Friday, January 11, 2008

Can Plants Decrease Your Utility Bills?

Yes! By up to 25%! But planning is everything. Plan out your plantings carefully and you'll definitley lower your utility bills... another way we can help save energy.

Read more in this article I found on NBC29's Home Place 12/17/07:

The Right Plants Can Yield a Break on Energy Bills

Updated: Nov 26, 2007 10:59 AM EST

By Celeste M. Smucker, Ph.D.

Wind and plunging winter temperatures are a challenge for homeowners who want to conserve energy. Fortunately, along with being a joy to behold and adding substantially to a home's value, well-planned landscaping can also help bring down your monthly power bills. This winter, as you dream about the beauty of next year's landscaping, think about incorporating elements that will be beautiful to look at while they also help you save substantially on what you pay for energy.

Studies show the right landscaping can reduce heating bills by as much as 25% while making an even bigger dent in summer cooling costs. While it is too late to help with this year's bills, if you start planning today, you may see some payoff as early as next winter. The biggest culprit when it comes to winter heat loss is the wind. Unless your home is very tightly insulated, you very likely experience drafts from time to time, due to cracks around a door or window or perhaps due to inadequate insulation around a light fixture or your attic access door. When the cold air comes in, it also forces warm air out, accounting for as much as half of your total heat loss.

Wind and cold also contribute to a process called conduction, whereby heat is lost due to temperature differences between inner and outer walls. The colder the outer walls, the greater will be the heat loss. Landscaping is important because it can actually modify the climate around your home (creating what's called a microclimate), thereby boosting your ability to stay warm inside.

For the biggest immediate impact on your heating bills, start by focusing on foundation plantings. Traditionally, the purpose of these plantings was to hide the home's foundation. Today, there is more emphasis on using them to complement the appearance of the home and make the entrance appear inviting. This means selecting a variety of different types of plants with differing colors and heights, rather than opting for one, long, undifferentiated hedge.

From an energy-saving perspective, foundation plantings are most effective when you allow at least five feet between them and the house. This creates a dead air space around your home that acts as insulation to reduce loss of heat from both conduction and air infiltration. The same principle applies in the summer, when the dead space helps save money on air conditioning. Allowing five feet of space between the plants and your house will also help prevent problems associated with moisture, such as mildew or fungal diseases. When choosing plants for this purpose, it is important to determine their approximate size at maturity, so that you know where to plant them in order to maintain the requisite five feet of space around your house as they mature.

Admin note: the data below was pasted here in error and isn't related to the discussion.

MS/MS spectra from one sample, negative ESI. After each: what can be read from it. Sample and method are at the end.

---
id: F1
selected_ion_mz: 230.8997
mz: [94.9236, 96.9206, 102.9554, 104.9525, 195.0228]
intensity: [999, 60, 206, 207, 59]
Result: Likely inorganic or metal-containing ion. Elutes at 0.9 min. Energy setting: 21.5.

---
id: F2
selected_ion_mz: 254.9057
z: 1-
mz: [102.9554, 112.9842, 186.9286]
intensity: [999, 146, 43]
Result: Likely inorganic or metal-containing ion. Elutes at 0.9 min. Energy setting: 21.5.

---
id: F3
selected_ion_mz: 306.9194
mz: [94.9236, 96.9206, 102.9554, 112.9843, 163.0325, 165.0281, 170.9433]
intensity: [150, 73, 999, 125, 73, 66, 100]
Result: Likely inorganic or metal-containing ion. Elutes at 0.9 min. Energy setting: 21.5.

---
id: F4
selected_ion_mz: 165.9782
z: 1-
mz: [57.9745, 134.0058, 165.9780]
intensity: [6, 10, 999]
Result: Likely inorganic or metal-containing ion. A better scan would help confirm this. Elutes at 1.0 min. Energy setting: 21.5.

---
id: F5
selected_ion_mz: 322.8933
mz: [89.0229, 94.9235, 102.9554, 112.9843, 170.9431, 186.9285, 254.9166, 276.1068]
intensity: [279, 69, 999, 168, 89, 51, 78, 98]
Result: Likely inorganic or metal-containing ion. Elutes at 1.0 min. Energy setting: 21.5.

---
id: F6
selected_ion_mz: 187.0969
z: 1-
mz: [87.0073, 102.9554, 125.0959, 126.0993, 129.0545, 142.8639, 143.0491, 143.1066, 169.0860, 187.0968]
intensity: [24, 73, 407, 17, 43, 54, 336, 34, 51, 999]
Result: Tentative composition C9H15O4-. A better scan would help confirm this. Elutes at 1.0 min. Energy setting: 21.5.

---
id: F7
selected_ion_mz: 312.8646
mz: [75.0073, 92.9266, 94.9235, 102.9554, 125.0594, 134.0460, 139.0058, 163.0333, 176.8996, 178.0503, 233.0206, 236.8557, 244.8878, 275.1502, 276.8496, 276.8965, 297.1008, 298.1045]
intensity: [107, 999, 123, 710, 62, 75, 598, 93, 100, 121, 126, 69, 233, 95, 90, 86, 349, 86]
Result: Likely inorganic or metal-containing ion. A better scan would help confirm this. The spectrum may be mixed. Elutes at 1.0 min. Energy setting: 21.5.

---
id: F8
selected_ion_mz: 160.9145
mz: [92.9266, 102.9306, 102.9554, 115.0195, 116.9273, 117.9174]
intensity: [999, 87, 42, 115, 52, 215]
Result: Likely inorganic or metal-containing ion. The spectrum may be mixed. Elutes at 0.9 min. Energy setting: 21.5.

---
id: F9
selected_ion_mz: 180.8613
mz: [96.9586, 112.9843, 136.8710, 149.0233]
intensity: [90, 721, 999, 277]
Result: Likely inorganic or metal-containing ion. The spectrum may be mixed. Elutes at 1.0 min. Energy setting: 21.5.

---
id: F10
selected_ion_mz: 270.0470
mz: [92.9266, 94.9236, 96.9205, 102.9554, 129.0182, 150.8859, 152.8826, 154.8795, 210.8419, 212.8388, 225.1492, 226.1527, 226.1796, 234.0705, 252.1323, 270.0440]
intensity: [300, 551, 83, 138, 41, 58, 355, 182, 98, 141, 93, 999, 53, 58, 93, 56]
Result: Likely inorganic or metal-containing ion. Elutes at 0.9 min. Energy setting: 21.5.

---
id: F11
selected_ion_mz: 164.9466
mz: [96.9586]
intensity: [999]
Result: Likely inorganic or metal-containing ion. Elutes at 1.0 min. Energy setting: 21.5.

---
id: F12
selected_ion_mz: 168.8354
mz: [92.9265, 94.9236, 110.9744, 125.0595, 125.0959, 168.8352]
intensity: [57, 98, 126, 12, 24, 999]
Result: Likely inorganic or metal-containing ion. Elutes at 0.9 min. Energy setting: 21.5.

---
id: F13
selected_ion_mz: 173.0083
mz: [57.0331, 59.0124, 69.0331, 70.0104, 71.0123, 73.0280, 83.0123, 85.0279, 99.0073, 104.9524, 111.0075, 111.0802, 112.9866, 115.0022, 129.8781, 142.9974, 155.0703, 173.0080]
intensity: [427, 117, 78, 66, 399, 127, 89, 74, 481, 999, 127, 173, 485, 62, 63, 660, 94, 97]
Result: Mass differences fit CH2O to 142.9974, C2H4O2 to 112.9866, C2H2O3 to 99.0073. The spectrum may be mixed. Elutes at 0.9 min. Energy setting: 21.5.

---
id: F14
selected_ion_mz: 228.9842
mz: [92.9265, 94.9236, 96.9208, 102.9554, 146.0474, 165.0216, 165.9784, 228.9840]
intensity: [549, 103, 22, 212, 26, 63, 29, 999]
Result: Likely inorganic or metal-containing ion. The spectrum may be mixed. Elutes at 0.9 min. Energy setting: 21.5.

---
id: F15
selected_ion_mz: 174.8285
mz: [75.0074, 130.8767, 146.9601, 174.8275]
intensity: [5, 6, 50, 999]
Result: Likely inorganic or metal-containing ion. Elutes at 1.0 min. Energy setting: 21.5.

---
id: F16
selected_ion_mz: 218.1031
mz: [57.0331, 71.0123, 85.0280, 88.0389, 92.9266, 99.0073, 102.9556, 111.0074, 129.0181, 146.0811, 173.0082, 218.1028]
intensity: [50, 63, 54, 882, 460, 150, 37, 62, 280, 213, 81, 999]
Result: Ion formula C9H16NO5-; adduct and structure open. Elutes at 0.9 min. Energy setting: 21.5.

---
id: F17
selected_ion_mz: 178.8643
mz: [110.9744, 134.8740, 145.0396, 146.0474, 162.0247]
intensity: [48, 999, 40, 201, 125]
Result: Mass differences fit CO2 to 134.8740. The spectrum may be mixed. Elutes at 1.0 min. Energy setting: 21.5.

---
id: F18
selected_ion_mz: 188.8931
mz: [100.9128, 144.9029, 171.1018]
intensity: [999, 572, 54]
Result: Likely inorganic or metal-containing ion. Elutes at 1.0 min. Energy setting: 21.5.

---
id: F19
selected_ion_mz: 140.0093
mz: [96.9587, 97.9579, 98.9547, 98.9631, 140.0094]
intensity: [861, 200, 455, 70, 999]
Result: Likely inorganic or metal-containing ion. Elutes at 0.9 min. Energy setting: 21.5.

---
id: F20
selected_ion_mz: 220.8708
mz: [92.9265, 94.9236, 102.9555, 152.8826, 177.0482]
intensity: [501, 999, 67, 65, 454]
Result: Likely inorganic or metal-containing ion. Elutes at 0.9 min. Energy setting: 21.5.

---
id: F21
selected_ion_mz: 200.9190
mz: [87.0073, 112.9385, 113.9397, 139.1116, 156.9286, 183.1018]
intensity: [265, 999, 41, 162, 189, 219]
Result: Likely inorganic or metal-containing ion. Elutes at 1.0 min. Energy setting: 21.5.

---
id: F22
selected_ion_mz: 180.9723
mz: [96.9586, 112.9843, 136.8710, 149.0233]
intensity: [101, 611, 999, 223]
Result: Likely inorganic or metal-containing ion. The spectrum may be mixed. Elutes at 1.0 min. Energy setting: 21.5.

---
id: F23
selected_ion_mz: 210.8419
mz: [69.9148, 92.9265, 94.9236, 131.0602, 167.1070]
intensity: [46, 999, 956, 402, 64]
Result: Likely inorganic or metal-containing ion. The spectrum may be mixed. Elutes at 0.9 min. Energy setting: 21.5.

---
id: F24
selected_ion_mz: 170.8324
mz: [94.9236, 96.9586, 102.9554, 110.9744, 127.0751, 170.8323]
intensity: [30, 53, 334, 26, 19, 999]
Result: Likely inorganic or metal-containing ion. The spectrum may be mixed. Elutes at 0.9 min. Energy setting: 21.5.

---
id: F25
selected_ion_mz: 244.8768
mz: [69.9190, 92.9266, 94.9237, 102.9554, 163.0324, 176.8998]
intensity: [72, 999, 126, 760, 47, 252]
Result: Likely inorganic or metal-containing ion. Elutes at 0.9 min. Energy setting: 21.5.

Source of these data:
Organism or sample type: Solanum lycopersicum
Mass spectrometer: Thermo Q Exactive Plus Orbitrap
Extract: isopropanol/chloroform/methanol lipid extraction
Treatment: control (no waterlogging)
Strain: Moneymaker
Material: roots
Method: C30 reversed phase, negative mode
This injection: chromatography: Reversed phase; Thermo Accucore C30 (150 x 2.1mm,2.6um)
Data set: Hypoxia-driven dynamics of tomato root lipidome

A second way to use landscaping to save on energy bills is by planting windbreaks. The good news about windbreaks is that they can reduce wind velocity around your house by as much as 50%, which can translate into a 20-40% reduction in fuel consumption. The bad news is that if you are starting from scratch, it will be a while before you realize this kind of benefit.

The best windbreak has several rows of tall evergreens, usually conifers with needle-type leaves. Plant it at right angles to the prevailing wind, usually to the north or west of your house at a distance that is one to three times the height of the trees. A single row of trees can be effective, but several rows are more so and should be considered if space and your budget permit. Space them according to their expected size at maturity.

Windbreaks have other benefits as well as wind protection. For example, they can provide privacy for your family and a source of food and protection for birds and other wildlife. The trees can also help deflect sound. Since it may be several years before you realize the full benefit of your windbreak, you may want to incorporate walls or fencing into your plan to help hold off the wind until the trees are taller.

When selecting trees for your windbreak, the best choices are those that have branches that are low to the ground at maturity. Norway or Colorado blue spruce are possibilities, although they are relatively slow-growing, especially in the first several years. Arborvitae and cedar are also worth consideration, although a downside of arborvitae is that it is favored by deer. An excellent choice is Eastern Red Cedar, which is native to this area. It also provides red berries that are a favorite of winter birds, and the cardinals will thank you, since the bark is one of their favorite nesting materials.

Celeste Smucker is a writer, editor, and author of Sold on Me, Daily Inspiration for Real Estate Agents. She lives near Charlottesville.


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